A federal judge has ordered the state of Maryland to release a list of Montgomery County voters, as requested by a nonprofit group reviewing various jurisdictions’ records for accuracy.

U.S. District Judge Ellen Lipton Hollander ruled on Aug. 8 that the group, Judicial Watch, must be given a list of voters, along with addresses, voting status and recent voting activity. She held off on ruling whether each voter’s date of birth must be released, too.

Judicial Watch first asked the Maryland State Board of Elections for voters’ information in April 2017. At the time, the group cited questionable circumstances — that Montgomery County had more registered voters listed than it had adult residents, older than 18.

Judicial Watch called this “strong circumstantial evidence that Montgomery County is not conducting reasonable voter registration record maintenance,” as required by the National Voter Registration Act of 1993.

The state declined Judicial Watch’s request after a debate over how it worded its request.

The group contended that it was asking for data considered public under the Voter Registration Act. However, the state argued that a list of voters, under state law, only may be released to a Maryland voter, which Judicial Watch is not.


Judcial Watch, which is based in Washington, D.C., filed a lawsuit in July 2017 to get the information it wanted.

In an interview last week, Mary Cramer Wagner, the director of the election board’s Voter Registration and Petition Division, said the group’s initial request was for the voting database, which has broader records and is not considered public, instead of a list.

Asked about Judicial Watch’s claim of inaccurate records, Wagner said two factors can explain a voter registration list that’s larger than the adult population.


One is that Maryland’s law allows people to register when they are at least 16 years old. However, they can’t vote unless they are 18 by the next general election.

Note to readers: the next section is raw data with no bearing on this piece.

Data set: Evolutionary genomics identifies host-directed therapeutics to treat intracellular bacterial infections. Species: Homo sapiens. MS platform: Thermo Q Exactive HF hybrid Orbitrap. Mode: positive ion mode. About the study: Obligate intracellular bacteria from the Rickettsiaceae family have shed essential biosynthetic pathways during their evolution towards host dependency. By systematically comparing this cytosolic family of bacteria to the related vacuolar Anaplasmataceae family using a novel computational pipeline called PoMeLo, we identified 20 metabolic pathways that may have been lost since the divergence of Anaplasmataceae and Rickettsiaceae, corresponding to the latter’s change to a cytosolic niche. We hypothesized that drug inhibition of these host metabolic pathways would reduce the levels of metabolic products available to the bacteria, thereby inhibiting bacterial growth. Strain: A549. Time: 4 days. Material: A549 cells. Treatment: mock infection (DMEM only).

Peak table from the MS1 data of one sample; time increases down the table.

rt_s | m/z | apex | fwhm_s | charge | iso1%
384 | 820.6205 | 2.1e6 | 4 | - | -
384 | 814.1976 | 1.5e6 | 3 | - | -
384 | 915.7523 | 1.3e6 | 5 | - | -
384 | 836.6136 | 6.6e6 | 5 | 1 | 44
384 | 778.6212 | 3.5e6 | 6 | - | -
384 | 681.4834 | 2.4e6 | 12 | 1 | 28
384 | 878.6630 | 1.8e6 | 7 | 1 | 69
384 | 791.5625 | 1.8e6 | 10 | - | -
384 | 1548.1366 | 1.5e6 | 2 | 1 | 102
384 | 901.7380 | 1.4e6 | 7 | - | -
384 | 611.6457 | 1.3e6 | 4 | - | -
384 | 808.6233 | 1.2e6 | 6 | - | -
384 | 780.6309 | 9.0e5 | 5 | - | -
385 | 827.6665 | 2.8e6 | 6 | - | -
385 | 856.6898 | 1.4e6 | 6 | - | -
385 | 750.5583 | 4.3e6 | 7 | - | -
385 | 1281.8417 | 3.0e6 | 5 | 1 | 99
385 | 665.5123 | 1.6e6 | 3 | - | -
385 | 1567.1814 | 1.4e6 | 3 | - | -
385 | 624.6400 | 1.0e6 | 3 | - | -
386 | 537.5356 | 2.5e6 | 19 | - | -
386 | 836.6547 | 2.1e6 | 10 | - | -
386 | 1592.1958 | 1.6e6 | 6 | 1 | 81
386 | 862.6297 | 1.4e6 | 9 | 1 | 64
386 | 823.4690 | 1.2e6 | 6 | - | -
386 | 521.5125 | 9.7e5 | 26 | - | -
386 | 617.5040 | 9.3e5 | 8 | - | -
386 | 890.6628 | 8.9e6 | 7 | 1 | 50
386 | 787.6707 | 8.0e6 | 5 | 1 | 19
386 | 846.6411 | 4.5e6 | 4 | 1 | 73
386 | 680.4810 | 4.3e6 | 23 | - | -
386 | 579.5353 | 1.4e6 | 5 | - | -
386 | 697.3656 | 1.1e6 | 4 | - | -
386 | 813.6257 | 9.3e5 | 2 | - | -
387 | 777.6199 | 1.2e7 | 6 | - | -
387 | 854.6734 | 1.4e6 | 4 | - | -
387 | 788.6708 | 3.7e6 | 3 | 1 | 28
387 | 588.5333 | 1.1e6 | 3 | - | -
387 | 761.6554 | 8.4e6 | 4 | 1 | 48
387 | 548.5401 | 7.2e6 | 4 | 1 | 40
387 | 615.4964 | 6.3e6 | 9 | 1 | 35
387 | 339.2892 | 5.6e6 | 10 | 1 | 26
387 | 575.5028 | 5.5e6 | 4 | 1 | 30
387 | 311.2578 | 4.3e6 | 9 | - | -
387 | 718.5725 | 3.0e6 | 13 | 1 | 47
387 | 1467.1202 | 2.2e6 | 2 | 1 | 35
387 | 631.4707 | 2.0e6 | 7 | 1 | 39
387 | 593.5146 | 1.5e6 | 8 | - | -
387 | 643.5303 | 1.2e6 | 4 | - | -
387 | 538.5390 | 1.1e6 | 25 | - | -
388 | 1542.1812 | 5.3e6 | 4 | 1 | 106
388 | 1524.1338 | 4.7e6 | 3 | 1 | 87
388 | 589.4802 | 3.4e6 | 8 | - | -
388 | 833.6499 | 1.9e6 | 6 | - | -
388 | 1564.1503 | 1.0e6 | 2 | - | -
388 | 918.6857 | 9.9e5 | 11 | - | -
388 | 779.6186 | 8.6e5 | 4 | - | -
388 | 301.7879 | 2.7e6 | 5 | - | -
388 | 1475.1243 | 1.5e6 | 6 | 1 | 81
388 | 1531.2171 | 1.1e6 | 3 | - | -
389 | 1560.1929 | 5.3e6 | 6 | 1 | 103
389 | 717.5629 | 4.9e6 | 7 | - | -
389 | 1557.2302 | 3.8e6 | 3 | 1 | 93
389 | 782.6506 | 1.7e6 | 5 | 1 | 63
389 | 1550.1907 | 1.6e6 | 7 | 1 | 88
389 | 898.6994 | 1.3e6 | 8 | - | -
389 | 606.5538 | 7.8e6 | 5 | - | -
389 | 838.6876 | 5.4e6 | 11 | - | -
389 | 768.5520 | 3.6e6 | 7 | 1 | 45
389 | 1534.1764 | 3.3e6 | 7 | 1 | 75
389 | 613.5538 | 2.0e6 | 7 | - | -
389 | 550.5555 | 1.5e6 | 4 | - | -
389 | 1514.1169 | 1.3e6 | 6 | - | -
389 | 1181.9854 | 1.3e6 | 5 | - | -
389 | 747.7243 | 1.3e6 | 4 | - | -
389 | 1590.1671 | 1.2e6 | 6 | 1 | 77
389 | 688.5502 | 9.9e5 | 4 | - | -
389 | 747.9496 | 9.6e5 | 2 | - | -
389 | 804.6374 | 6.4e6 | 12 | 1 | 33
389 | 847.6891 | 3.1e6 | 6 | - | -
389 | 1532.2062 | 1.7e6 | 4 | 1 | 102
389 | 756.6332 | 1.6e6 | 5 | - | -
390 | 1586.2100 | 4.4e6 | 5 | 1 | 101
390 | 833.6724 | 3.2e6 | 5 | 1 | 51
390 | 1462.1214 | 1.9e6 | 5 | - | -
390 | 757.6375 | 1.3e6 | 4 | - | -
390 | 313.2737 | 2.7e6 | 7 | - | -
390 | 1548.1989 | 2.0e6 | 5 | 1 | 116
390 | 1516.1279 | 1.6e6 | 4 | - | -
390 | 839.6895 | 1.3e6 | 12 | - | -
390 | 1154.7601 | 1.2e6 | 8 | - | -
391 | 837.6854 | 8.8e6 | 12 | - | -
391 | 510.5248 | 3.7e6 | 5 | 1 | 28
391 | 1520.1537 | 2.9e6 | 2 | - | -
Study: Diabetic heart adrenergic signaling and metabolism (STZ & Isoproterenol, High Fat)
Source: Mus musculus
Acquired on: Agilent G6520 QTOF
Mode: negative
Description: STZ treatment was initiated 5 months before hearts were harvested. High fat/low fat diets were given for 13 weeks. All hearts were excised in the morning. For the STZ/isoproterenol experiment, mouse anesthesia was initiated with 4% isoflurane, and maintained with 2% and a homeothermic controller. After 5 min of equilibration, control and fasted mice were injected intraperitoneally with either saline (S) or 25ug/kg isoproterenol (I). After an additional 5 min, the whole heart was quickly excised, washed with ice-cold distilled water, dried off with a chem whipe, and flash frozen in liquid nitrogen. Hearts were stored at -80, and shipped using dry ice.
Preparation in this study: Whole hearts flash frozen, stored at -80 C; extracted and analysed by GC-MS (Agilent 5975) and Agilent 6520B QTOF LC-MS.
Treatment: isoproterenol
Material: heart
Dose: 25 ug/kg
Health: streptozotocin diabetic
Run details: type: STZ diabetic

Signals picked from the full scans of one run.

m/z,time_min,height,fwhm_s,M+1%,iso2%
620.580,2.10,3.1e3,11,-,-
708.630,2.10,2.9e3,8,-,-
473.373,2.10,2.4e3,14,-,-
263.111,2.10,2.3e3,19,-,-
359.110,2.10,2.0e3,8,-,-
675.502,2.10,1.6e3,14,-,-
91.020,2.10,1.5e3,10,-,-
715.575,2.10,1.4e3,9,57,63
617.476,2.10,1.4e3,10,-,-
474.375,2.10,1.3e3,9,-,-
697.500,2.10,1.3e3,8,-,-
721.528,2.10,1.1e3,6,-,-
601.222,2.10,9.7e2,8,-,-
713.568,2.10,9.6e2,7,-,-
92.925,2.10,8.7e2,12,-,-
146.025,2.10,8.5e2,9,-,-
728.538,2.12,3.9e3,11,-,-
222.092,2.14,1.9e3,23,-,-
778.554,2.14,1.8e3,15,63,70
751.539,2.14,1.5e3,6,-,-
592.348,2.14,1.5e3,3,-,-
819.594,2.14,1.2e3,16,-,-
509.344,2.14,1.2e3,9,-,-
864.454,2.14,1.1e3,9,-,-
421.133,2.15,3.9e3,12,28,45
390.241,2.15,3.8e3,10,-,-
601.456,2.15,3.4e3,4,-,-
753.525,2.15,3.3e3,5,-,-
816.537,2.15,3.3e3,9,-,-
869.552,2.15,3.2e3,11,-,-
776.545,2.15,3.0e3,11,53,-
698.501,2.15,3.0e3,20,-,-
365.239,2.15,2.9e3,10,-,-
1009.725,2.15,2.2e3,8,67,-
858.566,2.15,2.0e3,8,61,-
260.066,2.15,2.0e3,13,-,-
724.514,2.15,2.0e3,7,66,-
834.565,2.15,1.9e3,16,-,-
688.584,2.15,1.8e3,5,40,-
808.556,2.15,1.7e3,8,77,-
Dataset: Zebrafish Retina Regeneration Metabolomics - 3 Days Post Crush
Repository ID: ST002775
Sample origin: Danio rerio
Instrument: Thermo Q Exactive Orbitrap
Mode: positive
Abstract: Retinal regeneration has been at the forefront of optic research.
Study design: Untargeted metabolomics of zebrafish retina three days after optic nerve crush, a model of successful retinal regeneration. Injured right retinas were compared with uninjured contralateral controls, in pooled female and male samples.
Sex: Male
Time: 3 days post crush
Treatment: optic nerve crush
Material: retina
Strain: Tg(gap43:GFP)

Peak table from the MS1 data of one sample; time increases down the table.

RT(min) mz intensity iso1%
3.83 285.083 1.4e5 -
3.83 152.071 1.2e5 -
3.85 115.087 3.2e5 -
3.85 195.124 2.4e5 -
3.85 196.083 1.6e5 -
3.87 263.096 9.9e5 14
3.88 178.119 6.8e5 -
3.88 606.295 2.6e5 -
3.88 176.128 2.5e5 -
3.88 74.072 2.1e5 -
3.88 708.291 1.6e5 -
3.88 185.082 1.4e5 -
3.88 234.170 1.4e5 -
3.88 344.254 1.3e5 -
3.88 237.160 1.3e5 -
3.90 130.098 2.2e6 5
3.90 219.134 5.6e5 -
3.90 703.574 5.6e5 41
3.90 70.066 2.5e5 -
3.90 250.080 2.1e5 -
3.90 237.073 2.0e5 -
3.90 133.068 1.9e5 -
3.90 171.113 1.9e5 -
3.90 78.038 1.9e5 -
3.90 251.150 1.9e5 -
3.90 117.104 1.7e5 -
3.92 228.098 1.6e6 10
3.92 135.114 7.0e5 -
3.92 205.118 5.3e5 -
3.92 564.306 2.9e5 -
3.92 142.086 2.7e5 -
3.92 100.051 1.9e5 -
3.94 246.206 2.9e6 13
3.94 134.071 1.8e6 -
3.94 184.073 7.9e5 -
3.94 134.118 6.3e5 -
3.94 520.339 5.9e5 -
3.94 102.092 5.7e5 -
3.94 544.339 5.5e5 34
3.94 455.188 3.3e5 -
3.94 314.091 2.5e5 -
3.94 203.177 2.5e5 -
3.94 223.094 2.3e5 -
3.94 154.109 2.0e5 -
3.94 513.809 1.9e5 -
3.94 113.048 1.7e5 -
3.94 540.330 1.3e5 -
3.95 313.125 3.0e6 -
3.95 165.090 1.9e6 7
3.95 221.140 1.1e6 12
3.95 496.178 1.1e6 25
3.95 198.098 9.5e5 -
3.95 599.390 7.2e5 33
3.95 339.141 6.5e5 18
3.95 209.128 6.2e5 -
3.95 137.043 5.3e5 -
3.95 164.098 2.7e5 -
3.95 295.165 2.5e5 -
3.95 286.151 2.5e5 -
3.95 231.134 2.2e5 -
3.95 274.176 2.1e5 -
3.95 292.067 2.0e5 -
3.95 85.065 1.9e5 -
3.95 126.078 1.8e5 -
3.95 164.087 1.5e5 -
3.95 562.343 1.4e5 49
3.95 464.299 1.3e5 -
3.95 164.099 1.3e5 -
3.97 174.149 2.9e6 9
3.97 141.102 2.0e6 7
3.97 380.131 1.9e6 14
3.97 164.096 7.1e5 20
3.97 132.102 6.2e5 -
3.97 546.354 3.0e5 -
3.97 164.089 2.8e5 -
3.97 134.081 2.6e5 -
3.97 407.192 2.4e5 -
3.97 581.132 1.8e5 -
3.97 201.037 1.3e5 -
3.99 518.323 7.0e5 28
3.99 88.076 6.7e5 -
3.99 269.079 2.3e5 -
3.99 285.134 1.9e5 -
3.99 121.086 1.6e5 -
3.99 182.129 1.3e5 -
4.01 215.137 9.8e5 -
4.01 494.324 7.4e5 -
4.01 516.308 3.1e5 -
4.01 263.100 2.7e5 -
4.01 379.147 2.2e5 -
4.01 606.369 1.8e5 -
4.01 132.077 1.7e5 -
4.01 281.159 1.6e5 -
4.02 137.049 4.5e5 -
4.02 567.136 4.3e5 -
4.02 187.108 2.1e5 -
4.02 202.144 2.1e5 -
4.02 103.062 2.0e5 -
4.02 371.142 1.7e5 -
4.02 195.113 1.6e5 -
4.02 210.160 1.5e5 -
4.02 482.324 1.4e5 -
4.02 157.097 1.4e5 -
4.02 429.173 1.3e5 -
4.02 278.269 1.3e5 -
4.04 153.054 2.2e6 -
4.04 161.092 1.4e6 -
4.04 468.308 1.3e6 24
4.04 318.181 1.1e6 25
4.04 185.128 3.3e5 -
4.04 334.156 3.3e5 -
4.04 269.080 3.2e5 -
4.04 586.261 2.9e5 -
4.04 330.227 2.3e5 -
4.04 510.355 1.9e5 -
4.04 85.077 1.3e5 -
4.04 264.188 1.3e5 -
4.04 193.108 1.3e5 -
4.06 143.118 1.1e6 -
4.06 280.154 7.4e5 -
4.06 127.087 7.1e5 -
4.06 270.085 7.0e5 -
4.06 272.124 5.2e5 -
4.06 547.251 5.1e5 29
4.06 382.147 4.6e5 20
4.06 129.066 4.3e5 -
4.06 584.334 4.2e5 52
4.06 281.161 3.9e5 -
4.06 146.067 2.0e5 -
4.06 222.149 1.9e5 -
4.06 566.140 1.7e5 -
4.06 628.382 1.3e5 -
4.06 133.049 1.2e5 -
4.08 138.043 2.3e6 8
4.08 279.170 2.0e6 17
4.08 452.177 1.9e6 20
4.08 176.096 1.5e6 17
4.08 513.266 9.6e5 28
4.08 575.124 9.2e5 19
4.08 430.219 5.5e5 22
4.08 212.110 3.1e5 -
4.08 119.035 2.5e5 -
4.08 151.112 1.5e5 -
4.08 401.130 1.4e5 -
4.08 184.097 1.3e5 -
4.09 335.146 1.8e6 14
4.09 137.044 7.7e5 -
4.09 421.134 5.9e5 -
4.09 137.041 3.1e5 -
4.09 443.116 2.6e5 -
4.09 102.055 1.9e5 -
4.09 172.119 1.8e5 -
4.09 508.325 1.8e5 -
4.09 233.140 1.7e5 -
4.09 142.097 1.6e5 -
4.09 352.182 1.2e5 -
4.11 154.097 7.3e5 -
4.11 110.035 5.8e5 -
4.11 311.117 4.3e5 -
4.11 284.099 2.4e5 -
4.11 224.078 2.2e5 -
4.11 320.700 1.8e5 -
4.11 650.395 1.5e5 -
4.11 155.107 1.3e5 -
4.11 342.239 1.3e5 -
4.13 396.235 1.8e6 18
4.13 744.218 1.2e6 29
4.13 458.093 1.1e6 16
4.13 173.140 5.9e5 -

A second is military voting. Members of the military might not live in Montgomery County, but may vote as county residents if their last address was in the county, Wagner said.

It’s not clear if those numbers can explain why, as Judicial Watch wrote in a 2017 letter, Montgomery County had 2 percent more registered voters in 2014 than it had residents older than 18.


According to Wagner, as of Aug. 21, 2019, Montgomery County had 723,235 registered voters. Of those, 10,640 were 16 or 17 years old.

The figures include both active voters and inactive voters, who no longer have a current address through the post office. Inactive voters have up to two more elections of inactivity to correct their registration before they are removed from the rolls.

Wagner said there is no record of how many members of the military no longer live in Montgomery County but consider it their voting address.


According to the U.S. Census Bureau’s Quick Facts, Montgomery County’s population as of July 1, 2018, was estimated at 1,052,567. Of that, about 808,371 people were 18 or older.

Wagner said the state board told Judicial Watch that those two factors — 16- and 17-year-old registered and military voters — would account for the extra 2 percent of registered voters.

But Eric Lee, a Judicial Watch attorney who worked on the case, said in an interview that there is no way to know if the difference can be explained without seeing the list of voters. “It could be,” he said. “It could not be.”


Lee said getting access to the list of voters is essential “for the integrity of the election system.”

He said Judicial Watch has examined voting registration records in jurisdictions in 12 states with questionable records and this is the first time it needed a judge to compel that records be released.

Judicial Watch has not received any voter information from the state while the court considers the question about releasing dates of birth, too.